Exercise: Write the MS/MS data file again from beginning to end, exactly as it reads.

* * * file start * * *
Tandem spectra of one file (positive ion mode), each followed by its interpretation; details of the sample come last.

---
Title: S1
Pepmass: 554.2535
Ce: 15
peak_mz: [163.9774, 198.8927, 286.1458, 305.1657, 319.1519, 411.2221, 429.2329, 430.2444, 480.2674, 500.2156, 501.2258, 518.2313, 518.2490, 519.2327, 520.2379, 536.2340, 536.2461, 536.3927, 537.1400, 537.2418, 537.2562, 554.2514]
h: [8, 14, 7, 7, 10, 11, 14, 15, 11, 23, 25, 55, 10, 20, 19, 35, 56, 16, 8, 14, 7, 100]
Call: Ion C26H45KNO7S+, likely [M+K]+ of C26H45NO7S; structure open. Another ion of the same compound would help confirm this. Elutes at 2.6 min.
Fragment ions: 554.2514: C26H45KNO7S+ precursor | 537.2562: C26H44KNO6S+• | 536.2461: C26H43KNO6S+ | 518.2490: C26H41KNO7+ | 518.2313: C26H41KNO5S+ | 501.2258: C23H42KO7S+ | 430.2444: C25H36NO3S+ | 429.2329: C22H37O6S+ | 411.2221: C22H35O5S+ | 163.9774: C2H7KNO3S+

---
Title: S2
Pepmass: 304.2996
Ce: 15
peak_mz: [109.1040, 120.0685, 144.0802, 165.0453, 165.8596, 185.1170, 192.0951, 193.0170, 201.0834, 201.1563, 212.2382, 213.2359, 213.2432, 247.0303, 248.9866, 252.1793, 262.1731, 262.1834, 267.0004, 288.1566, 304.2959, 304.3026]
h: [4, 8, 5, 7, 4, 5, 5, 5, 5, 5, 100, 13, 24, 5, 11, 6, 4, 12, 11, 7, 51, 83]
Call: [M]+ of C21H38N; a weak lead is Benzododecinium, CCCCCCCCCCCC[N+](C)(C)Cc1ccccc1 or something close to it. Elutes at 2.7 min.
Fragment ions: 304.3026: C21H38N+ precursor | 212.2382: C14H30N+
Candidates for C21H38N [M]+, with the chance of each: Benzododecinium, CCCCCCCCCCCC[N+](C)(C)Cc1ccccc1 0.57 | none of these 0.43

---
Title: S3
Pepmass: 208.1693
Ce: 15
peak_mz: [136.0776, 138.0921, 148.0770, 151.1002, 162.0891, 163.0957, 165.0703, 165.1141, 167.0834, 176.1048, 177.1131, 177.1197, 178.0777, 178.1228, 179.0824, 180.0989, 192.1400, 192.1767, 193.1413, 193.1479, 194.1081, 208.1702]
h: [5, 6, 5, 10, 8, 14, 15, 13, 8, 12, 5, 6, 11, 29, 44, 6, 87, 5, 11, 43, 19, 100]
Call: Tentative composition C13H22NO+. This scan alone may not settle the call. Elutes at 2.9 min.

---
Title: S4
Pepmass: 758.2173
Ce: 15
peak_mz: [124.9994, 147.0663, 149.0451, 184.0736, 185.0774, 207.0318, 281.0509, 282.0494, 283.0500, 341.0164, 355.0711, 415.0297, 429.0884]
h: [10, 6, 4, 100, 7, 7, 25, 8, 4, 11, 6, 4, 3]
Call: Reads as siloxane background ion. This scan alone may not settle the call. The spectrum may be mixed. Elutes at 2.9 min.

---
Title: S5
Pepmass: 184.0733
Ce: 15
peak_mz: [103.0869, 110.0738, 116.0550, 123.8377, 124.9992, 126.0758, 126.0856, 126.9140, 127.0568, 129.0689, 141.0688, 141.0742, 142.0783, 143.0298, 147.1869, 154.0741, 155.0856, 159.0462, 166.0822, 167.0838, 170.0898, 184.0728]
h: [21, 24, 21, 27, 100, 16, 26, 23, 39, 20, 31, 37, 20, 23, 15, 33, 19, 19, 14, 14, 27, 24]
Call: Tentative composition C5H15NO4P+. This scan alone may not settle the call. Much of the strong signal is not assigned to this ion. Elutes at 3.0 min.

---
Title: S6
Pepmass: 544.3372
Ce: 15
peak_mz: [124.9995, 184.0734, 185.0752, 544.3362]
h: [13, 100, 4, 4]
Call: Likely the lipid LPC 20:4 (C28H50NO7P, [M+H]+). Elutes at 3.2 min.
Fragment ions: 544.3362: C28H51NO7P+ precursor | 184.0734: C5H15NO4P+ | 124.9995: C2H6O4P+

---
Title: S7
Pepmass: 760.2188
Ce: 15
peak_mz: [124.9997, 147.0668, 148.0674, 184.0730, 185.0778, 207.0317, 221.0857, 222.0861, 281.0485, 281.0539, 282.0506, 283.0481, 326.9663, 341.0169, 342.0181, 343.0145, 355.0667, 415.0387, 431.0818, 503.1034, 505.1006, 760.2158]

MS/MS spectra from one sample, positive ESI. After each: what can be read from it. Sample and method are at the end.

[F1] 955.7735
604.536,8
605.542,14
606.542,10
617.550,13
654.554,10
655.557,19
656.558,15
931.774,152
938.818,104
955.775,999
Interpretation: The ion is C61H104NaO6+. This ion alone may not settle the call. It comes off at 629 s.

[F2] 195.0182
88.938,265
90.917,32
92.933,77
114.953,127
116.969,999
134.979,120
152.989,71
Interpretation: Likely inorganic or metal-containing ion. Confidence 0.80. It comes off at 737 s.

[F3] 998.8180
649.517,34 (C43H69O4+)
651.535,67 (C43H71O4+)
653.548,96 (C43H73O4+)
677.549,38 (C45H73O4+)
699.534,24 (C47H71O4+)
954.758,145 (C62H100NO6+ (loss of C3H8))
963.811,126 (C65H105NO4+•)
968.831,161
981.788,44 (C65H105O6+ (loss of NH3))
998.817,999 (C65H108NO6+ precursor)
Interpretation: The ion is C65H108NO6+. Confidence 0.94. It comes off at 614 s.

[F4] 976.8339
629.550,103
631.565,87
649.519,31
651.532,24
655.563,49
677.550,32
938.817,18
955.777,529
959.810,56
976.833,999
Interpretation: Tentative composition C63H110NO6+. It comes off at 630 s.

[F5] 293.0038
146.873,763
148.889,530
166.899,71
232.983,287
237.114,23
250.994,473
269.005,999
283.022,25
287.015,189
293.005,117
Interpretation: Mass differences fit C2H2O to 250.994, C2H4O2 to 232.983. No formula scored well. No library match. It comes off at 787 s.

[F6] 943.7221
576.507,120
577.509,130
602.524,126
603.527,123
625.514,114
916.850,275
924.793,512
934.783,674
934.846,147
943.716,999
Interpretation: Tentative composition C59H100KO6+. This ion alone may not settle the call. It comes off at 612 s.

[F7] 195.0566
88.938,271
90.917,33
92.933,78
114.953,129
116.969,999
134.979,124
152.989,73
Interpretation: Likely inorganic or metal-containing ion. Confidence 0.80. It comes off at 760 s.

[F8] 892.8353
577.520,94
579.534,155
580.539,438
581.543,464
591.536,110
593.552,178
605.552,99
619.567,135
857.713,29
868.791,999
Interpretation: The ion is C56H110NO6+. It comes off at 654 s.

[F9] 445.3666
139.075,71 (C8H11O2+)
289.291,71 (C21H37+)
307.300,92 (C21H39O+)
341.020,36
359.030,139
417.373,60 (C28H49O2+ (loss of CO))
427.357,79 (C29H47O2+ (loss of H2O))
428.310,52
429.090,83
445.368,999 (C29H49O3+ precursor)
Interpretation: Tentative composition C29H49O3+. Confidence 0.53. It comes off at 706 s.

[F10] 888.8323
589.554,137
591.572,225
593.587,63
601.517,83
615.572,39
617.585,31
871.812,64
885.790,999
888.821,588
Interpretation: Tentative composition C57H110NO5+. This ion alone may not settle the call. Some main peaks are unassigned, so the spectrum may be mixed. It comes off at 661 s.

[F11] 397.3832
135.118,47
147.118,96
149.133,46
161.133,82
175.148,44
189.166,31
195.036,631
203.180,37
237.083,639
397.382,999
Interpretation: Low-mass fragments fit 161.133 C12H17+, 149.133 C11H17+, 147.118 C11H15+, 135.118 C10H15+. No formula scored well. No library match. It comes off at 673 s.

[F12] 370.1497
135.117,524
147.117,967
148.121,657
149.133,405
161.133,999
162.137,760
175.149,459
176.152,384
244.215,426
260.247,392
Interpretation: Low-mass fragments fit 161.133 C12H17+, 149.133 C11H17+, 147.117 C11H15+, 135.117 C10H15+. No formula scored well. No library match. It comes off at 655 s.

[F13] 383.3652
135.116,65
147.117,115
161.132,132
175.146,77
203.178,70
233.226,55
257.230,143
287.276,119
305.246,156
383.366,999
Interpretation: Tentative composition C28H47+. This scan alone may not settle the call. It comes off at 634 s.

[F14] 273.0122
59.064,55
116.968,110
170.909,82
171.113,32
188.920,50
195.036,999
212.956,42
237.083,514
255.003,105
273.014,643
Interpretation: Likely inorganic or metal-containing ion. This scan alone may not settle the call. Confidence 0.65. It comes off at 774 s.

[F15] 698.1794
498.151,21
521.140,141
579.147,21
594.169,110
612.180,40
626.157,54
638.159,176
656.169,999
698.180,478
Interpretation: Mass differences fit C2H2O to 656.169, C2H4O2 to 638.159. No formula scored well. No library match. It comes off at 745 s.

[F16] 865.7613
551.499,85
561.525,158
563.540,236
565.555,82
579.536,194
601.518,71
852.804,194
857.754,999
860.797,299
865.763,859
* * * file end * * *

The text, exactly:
Tandem spectra of one file (positive ion mode), each followed by its interpretation; details of the sample come last.

---
Title: S1
Pepmass: 554.2535
Ce: 15
peak_mz: [163.9774, 198.8927, 286.1458, 305.1657, 319.1519, 411.2221, 429.2329, 430.2444, 480.2674, 500.2156, 501.2258, 518.2313, 518.2490, 519.2327, 520.2379, 536.2340, 536.2461, 536.3927, 537.1400, 537.2418, 537.2562, 554.2514]
h: [8, 14, 7, 7, 10, 11, 14, 15, 11, 23, 25, 55, 10, 20, 19, 35, 56, 16, 8, 14, 7, 100]
Call: Ion C26H45KNO7S+, likely [M+K]+ of C26H45NO7S; structure open. Another ion of the same compound would help confirm this. Elutes at 2.6 min.
Fragment ions: 554.2514: C26H45KNO7S+ precursor | 537.2562: C26H44KNO6S+• | 536.2461: C26H43KNO6S+ | 518.2490: C26H41KNO7+ | 518.2313: C26H41KNO5S+ | 501.2258: C23H42KO7S+ | 430.2444: C25H36NO3S+ | 429.2329: C22H37O6S+ | 411.2221: C22H35O5S+ | 163.9774: C2H7KNO3S+

---
Title: S2
Pepmass: 304.2996
Ce: 15
peak_mz: [109.1040, 120.0685, 144.0802, 165.0453, 165.8596, 185.1170, 192.0951, 193.0170, 201.0834, 201.1563, 212.2382, 213.2359, 213.2432, 247.0303, 248.9866, 252.1793, 262.1731, 262.1834, 267.0004, 288.1566, 304.2959, 304.3026]
h: [4, 8, 5, 7, 4, 5, 5, 5, 5, 5, 100, 13, 24, 5, 11, 6, 4, 12, 11, 7, 51, 83]
Call: [M]+ of C21H38N; a weak lead is Benzododecinium, CCCCCCCCCCCC[N+](C)(C)Cc1ccccc1 or something close to it. Elutes at 2.7 min.
Fragment ions: 304.3026: C21H38N+ precursor | 212.2382: C14H30N+
Candidates for C21H38N [M]+, with the chance of each: Benzododecinium, CCCCCCCCCCCC[N+](C)(C)Cc1ccccc1 0.57 | none of these 0.43

---
Title: S3
Pepmass: 208.1693
Ce: 15
peak_mz: [136.0776, 138.0921, 148.0770, 151.1002, 162.0891, 163.0957, 165.0703, 165.1141, 167.0834, 176.1048, 177.1131, 177.1197, 178.0777, 178.1228, 179.0824, 180.0989, 192.1400, 192.1767, 193.1413, 193.1479, 194.1081, 208.1702]
h: [5, 6, 5, 10, 8, 14, 15, 13, 8, 12, 5, 6, 11, 29, 44, 6, 87, 5, 11, 43, 19, 100]
Call: Tentative composition C13H22NO+. This scan alone may not settle the call. Elutes at 2.9 min.

---
Title: S4
Pepmass: 758.2173
Ce: 15
peak_mz: [124.9994, 147.0663, 149.0451, 184.0736, 185.0774, 207.0318, 281.0509, 282.0494, 283.0500, 341.0164, 355.0711, 415.0297, 429.0884]
h: [10, 6, 4, 100, 7, 7, 25, 8, 4, 11, 6, 4, 3]
Call: Reads as siloxane background ion. This scan alone may not settle the call. The spectrum may be mixed. Elutes at 2.9 min.

---
Title: S5
Pepmass: 184.0733
Ce: 15
peak_mz: [103.0869, 110.0738, 116.0550, 123.8377, 124.9992, 126.0758, 126.0856, 126.9140, 127.0568, 129.0689, 141.0688, 141.0742, 142.0783, 143.0298, 147.1869, 154.0741, 155.0856, 159.0462, 166.0822, 167.0838, 170.0898, 184.0728]
h: [21, 24, 21, 27, 100, 16, 26, 23, 39, 20, 31, 37, 20, 23, 15, 33, 19, 19, 14, 14, 27, 24]
Call: Tentative composition C5H15NO4P+. This scan alone may not settle the call. Much of the strong signal is not assigned to this ion. Elutes at 3.0 min.

---
Title: S6
Pepmass: 544.3372
Ce: 15
peak_mz: [124.9995, 184.0734, 185.0752, 544.3362]
h: [13, 100, 4, 4]
Call: Likely the lipid LPC 20:4 (C28H50NO7P, [M+H]+). Elutes at 3.2 min.
Fragment ions: 544.3362: C28H51NO7P+ precursor | 184.0734: C5H15NO4P+ | 124.9995: C2H6O4P+

---
Title: S7
Pepmass: 760.2188
Ce: 15
peak_mz: [124.9997, 147.0668, 148.0674, 184.0730, 185.0778, 207.0317, 221.0857, 222.0861, 281.0485, 281.0539, 282.0506, 283.0481, 326.9663, 341.0169, 342.0181, 343.0145, 355.0667, 415.0387, 431.0818, 503.1034, 505.1006, 760.2158]

MS/MS spectra from one sample, positive ESI. After each: what can be read from it. Sample and method are at the end.

[F1] 955.7735
604.536,8
605.542,14
606.542,10
617.550,13
654.554,10
655.557,19
656.558,15
931.774,152
938.818,104
955.775,999
Interpretation: The ion is C61H104NaO6+. This ion alone may not settle the call. It comes off at 629 s.

[F2] 195.0182
88.938,265
90.917,32
92.933,77
114.953,127
116.969,999
134.979,120
152.989,71
Interpretation: Likely inorganic or metal-containing ion. Confidence 0.80. It comes off at 737 s.

[F3] 998.8180
649.517,34 (C43H69O4+)
651.535,67 (C43H71O4+)
653.548,96 (C43H73O4+)
677.549,38 (C45H73O4+)
699.534,24 (C47H71O4+)
954.758,145 (C62H100NO6+ (loss of C3H8))
963.811,126 (C65H105NO4+•)
968.831,161
981.788,44 (C65H105O6+ (loss of NH3))
998.817,999 (C65H108NO6+ precursor)
Interpretation: The ion is C65H108NO6+. Confidence 0.94. It comes off at 614 s.

[F4] 976.8339
629.550,103
631.565,87
649.519,31
651.532,24
655.563,49
677.550,32
938.817,18
955.777,529
959.810,56
976.833,999
Interpretation: Tentative composition C63H110NO6+. It comes off at 630 s.

[F5] 293.0038
146.873,763
148.889,530
166.899,71
232.983,287
237.114,23
250.994,473
269.005,999
283.022,25
287.015,189
293.005,117
Interpretation: Mass differences fit C2H2O to 250.994, C2H4O2 to 232.983. No formula scored well. No library match. It comes off at 787 s.

[F6] 943.7221
576.507,120
577.509,130
602.524,126
603.527,123
625.514,114
916.850,275
924.793,512
934.783,674
934.846,147
943.716,999
Interpretation: Tentative composition C59H100KO6+. This ion alone may not settle the call. It comes off at 612 s.

[F7] 195.0566
88.938,271
90.917,33
92.933,78
114.953,129
116.969,999
134.979,124
152.989,73
Interpretation: Likely inorganic or metal-containing ion. Confidence 0.80. It comes off at 760 s.

[F8] 892.8353
577.520,94
579.534,155
580.539,438
581.543,464
591.536,110
593.552,178
605.552,99
619.567,135
857.713,29
868.791,999
Interpretation: The ion is C56H110NO6+. It comes off at 654 s.

[F9] 445.3666
139.075,71 (C8H11O2+)
289.291,71 (C21H37+)
307.300,92 (C21H39O+)
341.020,36
359.030,139
417.373,60 (C28H49O2+ (loss of CO))
427.357,79 (C29H47O2+ (loss of H2O))
428.310,52
429.090,83
445.368,999 (C29H49O3+ precursor)
Interpretation: Tentative composition C29H49O3+. Confidence 0.53. It comes off at 706 s.

[F10] 888.8323
589.554,137
591.572,225
593.587,63
601.517,83
615.572,39
617.585,31
871.812,64
885.790,999
888.821,588
Interpretation: Tentative composition C57H110NO5+. This ion alone may not settle the call. Some main peaks are unassigned, so the spectrum may be mixed. It comes off at 661 s.

[F11] 397.3832
135.118,47
147.118,96
149.133,46
161.133,82
175.148,44
189.166,31
195.036,631
203.180,37
237.083,639
397.382,999
Interpretation: Low-mass fragments fit 161.133 C12H17+, 149.133 C11H17+, 147.118 C11H15+, 135.118 C10H15+. No formula scored well. No library match. It comes off at 673 s.

[F12] 370.1497
135.117,524
147.117,967
148.121,657
149.133,405
161.133,999
162.137,760
175.149,459
176.152,384
244.215,426
260.247,392
Interpretation: Low-mass fragments fit 161.133 C12H17+, 149.133 C11H17+, 147.117 C11H15+, 135.117 C10H15+. No formula scored well. No library match. It comes off at 655 s.

[F13] 383.3652
135.116,65
147.117,115
161.132,132
175.146,77
203.178,70
233.226,55
257.230,143
287.276,119
305.246,156
383.366,999
Interpretation: Tentative composition C28H47+. This scan alone may not settle the call. It comes off at 634 s.

[F14] 273.0122
59.064,55
116.968,110
170.909,82
171.113,32
188.920,50
195.036,999
212.956,42
237.083,514
255.003,105
273.014,643
Interpretation: Likely inorganic or metal-containing ion. This scan alone may not settle the call. Confidence 0.65. It comes off at 774 s.

[F15] 698.1794
498.151,21
521.140,141
579.147,21
594.169,110
612.180,40
626.157,54
638.159,176
656.169,999
698.180,478
Interpretation: Mass differences fit C2H2O to 656.169, C2H4O2 to 638.159. No formula scored well. No library match. It comes off at 745 s.

[F16] 865.7613
551.499,85
561.525,158
563.540,236
565.555,82
579.536,194
601.518,71
852.804,194
857.754,999
860.797,299
865.763,859